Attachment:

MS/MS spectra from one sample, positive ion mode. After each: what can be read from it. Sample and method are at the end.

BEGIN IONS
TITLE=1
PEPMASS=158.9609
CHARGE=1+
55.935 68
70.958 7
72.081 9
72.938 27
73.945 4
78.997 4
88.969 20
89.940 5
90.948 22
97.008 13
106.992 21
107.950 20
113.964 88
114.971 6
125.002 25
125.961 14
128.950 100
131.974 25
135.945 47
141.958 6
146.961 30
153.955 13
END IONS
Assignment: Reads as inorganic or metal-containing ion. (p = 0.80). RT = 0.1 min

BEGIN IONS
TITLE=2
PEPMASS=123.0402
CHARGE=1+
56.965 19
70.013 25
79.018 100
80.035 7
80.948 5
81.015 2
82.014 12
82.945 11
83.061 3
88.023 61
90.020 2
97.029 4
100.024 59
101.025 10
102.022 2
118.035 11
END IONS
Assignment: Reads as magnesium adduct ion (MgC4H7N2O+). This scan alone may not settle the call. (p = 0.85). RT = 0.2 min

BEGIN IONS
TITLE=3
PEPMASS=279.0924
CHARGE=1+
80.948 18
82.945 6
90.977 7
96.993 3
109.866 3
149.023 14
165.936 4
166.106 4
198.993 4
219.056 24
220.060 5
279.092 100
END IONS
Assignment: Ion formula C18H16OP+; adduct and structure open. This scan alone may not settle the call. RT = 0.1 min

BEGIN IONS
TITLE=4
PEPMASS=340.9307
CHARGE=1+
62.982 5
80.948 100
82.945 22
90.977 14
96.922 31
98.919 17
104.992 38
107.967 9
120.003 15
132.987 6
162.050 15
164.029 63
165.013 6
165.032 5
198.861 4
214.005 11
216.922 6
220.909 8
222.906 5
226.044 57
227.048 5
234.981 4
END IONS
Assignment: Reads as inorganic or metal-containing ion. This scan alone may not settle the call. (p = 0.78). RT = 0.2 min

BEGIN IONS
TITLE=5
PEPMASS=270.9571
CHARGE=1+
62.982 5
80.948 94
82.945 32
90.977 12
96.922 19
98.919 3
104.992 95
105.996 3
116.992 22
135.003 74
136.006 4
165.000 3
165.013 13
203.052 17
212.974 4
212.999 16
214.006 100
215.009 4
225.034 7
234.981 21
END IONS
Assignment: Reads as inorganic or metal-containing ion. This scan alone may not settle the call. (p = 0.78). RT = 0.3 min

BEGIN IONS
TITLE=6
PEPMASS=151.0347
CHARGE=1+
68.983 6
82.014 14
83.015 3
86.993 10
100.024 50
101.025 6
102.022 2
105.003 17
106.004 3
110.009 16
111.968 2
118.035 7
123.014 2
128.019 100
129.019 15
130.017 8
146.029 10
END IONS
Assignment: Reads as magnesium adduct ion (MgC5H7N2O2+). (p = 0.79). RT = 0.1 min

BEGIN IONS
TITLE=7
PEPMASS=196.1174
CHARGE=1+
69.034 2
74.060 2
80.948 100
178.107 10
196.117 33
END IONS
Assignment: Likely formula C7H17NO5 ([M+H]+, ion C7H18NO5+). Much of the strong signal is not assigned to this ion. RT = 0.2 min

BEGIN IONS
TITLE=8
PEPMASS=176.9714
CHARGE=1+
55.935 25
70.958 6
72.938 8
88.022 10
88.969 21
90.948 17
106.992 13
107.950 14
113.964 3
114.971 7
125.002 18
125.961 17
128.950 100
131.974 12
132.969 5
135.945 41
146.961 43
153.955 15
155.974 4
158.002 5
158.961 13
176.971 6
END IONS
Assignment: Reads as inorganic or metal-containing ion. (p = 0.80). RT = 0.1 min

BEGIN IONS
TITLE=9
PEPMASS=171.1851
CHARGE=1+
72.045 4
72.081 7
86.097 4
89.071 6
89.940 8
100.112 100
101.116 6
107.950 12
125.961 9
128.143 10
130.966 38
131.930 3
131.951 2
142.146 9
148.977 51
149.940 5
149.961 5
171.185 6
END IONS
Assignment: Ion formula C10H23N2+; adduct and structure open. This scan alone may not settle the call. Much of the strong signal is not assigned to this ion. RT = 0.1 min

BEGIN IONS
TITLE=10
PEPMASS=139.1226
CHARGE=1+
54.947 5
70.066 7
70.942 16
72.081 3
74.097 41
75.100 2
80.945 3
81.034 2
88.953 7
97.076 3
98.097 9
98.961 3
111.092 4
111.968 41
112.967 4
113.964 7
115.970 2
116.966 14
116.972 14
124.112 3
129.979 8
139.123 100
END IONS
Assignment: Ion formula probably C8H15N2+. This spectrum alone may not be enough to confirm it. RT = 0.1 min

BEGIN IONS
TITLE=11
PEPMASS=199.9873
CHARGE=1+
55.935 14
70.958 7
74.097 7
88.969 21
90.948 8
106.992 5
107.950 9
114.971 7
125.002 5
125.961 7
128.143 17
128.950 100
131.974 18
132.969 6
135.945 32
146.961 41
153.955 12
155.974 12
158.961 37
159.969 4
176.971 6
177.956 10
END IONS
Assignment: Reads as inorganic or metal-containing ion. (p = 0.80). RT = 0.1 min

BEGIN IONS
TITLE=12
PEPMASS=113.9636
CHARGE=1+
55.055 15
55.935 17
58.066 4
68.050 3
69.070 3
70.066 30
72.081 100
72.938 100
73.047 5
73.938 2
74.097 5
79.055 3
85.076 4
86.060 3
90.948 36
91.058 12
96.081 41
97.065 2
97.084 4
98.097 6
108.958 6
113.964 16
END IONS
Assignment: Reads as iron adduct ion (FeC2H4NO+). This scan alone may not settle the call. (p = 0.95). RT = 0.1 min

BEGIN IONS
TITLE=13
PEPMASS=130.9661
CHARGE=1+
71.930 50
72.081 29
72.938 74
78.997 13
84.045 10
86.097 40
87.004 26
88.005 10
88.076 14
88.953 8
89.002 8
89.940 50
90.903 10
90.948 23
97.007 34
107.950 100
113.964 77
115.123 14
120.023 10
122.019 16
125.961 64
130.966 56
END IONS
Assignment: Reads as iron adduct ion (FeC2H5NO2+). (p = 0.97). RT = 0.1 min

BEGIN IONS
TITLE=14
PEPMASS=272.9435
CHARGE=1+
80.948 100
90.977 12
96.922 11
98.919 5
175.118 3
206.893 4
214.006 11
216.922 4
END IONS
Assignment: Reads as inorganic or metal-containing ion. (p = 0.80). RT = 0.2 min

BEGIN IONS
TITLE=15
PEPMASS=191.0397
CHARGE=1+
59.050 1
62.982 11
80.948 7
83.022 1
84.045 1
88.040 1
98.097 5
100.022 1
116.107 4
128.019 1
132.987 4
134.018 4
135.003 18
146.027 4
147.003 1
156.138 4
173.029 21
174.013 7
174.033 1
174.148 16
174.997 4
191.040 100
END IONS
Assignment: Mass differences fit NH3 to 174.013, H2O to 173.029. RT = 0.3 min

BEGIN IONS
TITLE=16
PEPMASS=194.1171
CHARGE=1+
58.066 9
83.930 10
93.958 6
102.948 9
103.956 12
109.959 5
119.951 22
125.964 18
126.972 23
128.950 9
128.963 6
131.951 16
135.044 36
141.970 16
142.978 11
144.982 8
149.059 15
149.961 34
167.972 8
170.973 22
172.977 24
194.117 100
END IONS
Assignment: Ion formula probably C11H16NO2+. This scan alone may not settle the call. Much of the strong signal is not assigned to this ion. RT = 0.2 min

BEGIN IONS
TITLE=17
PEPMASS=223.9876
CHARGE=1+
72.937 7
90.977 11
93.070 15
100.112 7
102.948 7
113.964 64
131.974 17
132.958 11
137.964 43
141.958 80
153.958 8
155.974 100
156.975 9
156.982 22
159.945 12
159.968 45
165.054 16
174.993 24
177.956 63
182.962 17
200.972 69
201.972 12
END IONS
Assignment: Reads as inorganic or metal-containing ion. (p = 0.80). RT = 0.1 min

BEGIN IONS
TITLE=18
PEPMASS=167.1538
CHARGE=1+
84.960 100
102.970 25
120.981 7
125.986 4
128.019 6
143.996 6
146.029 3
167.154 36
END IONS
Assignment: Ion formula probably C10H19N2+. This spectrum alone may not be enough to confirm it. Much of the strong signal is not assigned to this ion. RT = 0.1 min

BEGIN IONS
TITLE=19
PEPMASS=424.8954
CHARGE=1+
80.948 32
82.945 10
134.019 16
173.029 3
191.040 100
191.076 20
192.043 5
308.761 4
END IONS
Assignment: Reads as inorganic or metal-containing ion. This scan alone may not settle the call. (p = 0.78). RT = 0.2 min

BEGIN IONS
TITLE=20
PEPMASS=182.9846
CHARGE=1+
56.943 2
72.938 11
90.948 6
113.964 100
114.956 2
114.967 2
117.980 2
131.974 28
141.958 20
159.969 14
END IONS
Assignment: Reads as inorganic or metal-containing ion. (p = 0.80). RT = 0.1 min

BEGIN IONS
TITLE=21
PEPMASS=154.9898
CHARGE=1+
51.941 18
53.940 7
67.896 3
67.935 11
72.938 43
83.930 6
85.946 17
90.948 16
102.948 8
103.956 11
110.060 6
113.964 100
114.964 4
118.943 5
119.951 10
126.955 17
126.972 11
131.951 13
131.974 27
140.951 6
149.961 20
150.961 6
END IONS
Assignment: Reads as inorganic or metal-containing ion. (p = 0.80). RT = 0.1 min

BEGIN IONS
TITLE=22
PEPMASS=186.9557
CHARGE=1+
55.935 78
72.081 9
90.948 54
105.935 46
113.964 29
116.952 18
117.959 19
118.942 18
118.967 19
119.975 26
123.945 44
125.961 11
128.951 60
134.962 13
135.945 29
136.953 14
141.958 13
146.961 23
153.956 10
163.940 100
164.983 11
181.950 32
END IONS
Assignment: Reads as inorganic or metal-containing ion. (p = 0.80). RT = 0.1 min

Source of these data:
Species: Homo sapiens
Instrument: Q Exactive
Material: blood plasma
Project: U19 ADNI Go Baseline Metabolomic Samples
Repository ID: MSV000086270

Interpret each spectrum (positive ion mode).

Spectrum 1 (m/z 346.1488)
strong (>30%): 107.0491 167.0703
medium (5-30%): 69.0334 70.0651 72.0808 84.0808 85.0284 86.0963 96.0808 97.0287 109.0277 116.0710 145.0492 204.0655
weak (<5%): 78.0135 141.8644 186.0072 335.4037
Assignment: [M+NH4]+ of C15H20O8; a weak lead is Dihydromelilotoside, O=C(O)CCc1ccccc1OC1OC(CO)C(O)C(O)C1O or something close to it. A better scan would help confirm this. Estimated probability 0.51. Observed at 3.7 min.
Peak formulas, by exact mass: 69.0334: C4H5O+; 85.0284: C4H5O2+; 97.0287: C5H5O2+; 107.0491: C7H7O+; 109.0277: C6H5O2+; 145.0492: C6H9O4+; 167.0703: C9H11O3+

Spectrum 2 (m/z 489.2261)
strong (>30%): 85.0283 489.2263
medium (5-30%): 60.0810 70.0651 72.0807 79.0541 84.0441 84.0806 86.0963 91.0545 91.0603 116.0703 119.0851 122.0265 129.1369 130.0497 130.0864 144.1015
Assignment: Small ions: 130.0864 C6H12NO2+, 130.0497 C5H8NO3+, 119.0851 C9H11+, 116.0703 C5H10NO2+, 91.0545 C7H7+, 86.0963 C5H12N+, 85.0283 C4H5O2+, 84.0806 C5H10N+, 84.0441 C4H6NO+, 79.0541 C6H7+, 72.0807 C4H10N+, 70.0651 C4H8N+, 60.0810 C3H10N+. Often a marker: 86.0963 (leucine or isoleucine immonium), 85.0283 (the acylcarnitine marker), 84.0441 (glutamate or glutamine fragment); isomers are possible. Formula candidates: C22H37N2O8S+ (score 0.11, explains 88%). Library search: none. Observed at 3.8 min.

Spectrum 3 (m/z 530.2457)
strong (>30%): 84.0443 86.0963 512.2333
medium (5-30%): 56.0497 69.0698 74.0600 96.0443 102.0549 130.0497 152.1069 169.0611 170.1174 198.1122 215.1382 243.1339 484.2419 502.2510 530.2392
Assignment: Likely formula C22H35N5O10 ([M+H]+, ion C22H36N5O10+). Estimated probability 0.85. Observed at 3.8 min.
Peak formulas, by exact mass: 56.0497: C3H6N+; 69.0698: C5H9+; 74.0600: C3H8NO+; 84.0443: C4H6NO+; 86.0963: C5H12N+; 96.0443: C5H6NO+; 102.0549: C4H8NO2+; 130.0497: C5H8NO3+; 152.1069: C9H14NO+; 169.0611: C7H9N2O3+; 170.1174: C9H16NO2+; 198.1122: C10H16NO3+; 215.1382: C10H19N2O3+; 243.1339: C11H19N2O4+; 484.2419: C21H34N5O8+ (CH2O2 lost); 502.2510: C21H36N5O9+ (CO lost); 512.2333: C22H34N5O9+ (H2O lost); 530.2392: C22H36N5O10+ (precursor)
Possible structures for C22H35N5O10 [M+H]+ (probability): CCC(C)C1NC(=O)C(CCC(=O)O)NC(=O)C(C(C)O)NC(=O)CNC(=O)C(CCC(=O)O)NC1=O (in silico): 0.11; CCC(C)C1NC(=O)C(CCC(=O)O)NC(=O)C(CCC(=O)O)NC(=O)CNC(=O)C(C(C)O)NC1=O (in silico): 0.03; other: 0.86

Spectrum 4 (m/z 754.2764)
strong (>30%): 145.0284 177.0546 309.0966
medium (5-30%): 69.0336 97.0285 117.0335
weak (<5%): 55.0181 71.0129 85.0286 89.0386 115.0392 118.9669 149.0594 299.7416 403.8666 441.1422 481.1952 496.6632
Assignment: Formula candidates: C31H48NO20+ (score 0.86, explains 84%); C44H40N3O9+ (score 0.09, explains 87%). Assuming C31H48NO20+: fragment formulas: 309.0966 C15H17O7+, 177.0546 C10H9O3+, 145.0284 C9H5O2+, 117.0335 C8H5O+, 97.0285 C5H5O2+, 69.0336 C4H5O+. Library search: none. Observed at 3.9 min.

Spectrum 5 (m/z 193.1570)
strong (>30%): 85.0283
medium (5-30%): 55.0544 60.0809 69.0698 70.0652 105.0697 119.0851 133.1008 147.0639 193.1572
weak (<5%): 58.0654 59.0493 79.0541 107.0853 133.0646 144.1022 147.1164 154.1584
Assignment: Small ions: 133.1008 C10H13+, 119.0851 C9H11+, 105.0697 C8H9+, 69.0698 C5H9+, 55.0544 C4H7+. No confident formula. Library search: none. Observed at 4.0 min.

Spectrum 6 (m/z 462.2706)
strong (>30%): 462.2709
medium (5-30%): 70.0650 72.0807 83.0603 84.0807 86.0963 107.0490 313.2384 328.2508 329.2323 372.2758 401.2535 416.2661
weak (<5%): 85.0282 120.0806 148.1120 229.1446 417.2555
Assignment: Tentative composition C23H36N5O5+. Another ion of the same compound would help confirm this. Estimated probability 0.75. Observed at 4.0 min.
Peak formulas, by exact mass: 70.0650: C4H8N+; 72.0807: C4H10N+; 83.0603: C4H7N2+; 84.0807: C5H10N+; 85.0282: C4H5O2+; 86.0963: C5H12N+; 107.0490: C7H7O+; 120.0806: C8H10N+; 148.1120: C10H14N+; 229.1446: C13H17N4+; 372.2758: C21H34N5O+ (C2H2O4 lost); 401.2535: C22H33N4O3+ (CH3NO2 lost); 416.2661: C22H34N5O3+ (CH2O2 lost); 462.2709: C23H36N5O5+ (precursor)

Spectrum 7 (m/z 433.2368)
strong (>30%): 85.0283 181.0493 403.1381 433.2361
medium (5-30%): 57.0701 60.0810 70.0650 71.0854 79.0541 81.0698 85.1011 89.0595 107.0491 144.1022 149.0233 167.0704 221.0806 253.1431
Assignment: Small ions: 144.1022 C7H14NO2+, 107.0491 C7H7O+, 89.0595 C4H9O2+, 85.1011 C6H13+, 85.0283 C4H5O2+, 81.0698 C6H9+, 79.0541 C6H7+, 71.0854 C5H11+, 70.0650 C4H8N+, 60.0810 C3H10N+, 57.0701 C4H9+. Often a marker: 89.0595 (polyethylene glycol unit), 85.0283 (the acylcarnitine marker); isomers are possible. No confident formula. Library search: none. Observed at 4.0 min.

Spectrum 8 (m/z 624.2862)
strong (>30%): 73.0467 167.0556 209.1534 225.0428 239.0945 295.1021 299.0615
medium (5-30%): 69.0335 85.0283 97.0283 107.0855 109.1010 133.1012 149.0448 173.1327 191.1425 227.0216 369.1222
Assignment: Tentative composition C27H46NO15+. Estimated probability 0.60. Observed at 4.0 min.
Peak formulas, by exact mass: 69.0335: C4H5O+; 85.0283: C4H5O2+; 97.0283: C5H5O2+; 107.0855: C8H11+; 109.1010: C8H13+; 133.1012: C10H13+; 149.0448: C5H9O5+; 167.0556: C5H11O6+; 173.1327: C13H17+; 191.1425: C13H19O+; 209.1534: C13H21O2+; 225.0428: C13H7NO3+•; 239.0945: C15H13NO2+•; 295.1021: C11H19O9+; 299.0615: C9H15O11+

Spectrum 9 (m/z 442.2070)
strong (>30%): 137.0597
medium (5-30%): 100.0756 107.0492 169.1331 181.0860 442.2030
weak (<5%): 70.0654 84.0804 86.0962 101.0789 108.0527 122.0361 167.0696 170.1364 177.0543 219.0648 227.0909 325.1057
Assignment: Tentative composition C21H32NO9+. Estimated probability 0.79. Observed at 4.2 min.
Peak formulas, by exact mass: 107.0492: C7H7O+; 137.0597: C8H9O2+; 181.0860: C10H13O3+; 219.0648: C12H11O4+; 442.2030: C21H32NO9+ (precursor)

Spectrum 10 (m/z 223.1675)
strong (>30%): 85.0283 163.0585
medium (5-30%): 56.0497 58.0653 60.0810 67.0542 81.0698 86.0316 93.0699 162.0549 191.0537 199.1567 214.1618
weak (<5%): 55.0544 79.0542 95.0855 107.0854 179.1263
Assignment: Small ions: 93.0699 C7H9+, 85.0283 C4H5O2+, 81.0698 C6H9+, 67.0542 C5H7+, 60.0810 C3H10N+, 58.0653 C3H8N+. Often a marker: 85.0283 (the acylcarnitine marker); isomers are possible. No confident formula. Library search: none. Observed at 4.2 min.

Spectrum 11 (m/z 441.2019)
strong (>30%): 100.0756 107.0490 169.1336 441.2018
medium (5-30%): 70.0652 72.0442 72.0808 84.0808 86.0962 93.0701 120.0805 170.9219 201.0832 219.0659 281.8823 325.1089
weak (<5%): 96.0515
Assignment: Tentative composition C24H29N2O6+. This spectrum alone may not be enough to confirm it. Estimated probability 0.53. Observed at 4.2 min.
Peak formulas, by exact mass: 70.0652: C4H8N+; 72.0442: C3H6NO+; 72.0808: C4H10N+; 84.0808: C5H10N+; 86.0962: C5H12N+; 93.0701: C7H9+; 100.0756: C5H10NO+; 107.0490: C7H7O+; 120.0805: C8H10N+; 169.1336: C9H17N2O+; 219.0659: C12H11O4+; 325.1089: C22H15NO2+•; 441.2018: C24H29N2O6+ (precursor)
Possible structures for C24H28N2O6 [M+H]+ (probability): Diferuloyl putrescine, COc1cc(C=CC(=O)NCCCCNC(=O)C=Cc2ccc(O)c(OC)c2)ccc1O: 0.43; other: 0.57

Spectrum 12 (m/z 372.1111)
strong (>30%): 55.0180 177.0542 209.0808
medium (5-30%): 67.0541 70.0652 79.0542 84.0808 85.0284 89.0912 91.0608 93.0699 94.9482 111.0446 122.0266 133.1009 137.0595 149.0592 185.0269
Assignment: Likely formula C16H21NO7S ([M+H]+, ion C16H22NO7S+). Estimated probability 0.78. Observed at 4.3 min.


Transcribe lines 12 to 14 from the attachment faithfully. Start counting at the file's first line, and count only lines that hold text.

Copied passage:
88.969 20
89.940 5
90.948 22